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Lasdun Online is a major new scholarly publication on British modernist architect Sir Denys Lasdun, being conducted by the University of Liverpool's Department of Architecture and the Royal Institute of British Architects' (RIBA) British Architectural Library Drawings, Archives and Photographs Collections. In the 1960s, Lasdun (1914–2001) was Britain's most admired architect. All his work was published internationally, and his National Theatre building represented the high-point of Welfare-State expansion into the arts. This prominence later drew the fire of British postmodernist polemics. Lasdun Online exploits his rich, newly catalogued archive at the RIBA, providing a substantial online scholarly monograph: a searchable, illustrated catalogue raisonné of all his known projects, accompanied by detailed essays examining key themes of Lasdun's career in their historical context.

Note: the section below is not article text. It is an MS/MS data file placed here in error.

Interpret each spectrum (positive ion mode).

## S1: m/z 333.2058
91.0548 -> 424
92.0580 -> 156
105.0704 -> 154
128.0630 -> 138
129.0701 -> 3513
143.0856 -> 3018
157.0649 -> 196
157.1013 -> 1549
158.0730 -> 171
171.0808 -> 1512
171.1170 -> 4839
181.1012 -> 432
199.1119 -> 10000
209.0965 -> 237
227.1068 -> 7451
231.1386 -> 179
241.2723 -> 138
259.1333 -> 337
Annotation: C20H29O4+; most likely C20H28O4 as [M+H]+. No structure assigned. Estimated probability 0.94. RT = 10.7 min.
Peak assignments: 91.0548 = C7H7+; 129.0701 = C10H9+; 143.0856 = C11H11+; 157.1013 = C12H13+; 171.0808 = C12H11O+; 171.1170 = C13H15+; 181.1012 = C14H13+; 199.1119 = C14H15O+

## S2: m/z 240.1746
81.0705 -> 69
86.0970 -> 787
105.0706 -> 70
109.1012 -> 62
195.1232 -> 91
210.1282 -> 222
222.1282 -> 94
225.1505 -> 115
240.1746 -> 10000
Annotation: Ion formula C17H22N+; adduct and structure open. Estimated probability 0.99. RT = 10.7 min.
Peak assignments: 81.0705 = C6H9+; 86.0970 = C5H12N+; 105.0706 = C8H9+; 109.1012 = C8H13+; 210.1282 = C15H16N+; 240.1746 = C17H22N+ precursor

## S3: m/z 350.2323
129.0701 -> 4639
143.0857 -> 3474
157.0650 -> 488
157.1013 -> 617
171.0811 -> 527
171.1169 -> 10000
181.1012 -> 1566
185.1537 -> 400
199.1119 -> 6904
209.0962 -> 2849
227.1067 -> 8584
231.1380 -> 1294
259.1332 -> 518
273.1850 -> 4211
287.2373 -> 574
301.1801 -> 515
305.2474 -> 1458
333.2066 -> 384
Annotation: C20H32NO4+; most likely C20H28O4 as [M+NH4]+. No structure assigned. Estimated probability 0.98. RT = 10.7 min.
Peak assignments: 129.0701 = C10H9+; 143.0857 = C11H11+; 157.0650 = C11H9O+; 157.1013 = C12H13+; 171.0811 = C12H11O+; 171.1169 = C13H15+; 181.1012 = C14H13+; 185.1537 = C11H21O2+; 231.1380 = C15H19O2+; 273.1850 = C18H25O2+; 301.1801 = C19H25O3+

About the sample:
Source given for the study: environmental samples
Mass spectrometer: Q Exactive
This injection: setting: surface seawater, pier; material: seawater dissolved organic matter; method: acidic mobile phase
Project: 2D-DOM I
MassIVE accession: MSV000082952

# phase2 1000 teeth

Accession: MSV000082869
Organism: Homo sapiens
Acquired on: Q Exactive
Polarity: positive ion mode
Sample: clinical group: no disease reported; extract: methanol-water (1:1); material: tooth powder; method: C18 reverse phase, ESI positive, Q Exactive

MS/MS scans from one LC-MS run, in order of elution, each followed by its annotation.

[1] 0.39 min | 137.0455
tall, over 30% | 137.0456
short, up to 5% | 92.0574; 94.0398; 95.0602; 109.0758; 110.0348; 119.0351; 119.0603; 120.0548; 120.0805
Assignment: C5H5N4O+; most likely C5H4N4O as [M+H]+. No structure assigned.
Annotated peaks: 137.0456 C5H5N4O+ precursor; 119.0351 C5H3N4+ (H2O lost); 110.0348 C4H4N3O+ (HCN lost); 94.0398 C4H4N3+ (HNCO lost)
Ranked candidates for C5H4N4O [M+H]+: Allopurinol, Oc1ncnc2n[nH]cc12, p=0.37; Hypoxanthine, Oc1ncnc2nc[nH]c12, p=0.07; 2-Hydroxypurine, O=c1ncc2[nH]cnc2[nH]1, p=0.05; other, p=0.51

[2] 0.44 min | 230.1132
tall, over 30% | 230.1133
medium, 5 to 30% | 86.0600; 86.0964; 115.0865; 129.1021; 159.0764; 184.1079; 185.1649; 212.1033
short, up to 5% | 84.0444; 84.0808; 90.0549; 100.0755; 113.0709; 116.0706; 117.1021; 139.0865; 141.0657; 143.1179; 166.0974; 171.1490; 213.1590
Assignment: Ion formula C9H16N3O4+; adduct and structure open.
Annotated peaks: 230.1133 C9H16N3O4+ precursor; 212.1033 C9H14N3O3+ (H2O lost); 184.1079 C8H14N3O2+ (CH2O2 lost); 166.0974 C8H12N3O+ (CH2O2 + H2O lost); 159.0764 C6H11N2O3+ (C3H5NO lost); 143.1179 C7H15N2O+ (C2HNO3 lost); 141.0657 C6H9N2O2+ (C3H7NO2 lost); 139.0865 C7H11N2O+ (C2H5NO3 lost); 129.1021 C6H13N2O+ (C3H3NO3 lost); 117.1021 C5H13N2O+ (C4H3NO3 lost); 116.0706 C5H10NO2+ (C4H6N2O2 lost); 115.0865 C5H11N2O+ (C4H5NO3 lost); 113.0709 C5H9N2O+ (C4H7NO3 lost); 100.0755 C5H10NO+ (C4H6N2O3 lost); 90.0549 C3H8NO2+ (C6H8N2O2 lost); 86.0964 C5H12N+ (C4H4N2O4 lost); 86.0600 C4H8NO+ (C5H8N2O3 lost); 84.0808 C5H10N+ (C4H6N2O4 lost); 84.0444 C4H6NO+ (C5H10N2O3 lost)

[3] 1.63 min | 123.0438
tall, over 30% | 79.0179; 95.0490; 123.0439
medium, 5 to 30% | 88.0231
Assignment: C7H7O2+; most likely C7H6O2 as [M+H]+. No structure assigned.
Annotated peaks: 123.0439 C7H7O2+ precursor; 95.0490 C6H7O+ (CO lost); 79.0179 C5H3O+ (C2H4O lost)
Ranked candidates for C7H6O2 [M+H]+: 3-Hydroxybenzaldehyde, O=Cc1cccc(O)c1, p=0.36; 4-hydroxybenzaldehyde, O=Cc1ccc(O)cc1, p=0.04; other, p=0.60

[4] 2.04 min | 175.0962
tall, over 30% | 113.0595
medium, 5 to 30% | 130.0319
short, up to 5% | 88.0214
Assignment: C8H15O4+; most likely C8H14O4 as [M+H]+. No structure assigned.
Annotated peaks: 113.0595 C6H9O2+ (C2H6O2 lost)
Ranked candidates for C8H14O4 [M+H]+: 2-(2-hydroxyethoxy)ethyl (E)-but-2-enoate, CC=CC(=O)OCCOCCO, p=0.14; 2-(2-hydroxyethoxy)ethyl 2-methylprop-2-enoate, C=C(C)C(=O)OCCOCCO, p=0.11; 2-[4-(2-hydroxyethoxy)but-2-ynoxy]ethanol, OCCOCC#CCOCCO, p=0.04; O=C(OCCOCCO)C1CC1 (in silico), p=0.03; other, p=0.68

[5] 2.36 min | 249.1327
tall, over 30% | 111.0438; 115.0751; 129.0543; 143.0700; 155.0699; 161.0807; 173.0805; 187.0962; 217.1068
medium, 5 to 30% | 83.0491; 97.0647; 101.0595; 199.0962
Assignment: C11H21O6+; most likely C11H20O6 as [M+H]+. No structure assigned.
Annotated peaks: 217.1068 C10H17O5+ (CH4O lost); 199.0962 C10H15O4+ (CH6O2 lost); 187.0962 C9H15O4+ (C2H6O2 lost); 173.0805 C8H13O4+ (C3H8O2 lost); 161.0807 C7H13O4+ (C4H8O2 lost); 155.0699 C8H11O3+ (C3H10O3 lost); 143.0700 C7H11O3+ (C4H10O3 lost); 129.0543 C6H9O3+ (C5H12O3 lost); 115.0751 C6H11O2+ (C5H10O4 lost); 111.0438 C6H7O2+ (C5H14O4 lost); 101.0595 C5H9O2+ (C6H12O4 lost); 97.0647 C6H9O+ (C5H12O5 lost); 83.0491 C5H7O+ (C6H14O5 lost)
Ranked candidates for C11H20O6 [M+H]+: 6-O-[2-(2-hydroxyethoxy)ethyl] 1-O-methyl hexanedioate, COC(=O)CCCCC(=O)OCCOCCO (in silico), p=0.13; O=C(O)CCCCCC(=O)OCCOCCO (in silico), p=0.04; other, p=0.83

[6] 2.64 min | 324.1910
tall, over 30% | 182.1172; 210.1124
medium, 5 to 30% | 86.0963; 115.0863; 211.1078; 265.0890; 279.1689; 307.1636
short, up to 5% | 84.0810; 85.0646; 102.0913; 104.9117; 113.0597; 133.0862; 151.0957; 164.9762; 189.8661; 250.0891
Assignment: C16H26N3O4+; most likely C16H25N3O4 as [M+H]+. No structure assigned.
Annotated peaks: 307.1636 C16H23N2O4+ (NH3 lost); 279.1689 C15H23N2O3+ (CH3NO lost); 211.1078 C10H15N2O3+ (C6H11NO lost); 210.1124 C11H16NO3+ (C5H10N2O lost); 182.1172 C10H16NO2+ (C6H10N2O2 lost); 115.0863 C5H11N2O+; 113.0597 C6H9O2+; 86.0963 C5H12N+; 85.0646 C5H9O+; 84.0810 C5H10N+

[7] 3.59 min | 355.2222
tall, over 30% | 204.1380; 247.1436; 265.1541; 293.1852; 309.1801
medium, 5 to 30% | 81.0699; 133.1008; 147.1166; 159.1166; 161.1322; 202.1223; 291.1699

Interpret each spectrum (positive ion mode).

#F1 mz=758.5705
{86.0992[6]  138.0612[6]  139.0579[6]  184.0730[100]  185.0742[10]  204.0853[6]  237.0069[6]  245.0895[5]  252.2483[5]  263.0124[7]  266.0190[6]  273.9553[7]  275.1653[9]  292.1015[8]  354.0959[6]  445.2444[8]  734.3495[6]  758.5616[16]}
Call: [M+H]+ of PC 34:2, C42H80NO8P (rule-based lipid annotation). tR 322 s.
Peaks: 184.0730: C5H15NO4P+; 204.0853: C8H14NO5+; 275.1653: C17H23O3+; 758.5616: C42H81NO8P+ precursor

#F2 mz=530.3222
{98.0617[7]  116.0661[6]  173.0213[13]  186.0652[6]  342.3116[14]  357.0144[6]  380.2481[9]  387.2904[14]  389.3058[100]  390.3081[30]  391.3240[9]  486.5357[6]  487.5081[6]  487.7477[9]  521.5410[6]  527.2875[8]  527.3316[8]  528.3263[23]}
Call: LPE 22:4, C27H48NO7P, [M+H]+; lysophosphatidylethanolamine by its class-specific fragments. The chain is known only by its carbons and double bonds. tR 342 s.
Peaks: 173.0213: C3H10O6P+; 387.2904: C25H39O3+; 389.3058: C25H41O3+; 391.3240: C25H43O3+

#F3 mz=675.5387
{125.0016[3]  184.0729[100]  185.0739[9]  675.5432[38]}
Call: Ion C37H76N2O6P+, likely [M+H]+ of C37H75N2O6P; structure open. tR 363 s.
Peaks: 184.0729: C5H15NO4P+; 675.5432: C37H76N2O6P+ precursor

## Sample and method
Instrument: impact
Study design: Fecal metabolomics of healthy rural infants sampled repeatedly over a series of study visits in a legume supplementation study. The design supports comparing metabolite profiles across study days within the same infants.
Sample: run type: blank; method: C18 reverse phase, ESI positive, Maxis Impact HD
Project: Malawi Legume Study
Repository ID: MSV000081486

Barnabas Calder is a specialist on post-1945 architecture, and in particular, the work of Sir Denys Lasdun. He is a senior lecturer in architecture at the University of Liverpool. He studied modern history (BA) at Oxford; history of art and architecture (MA) at the Courtauld Institute, London; and history of architecture (PhD) at Cambridge. Having completed his doctoral thesis on Lasdun's National Theatre, he went on to spend two years at the RIBA Drawings Collection, cataloging and researching Lasdun's archive, then held a lectureship at the University of Strathclyde for five years before taking up his current post. He is a trustee of the Twentieth Century Society, and author of Raw Concrete: The Beauty of Brutalism (William Heinemann, 2016).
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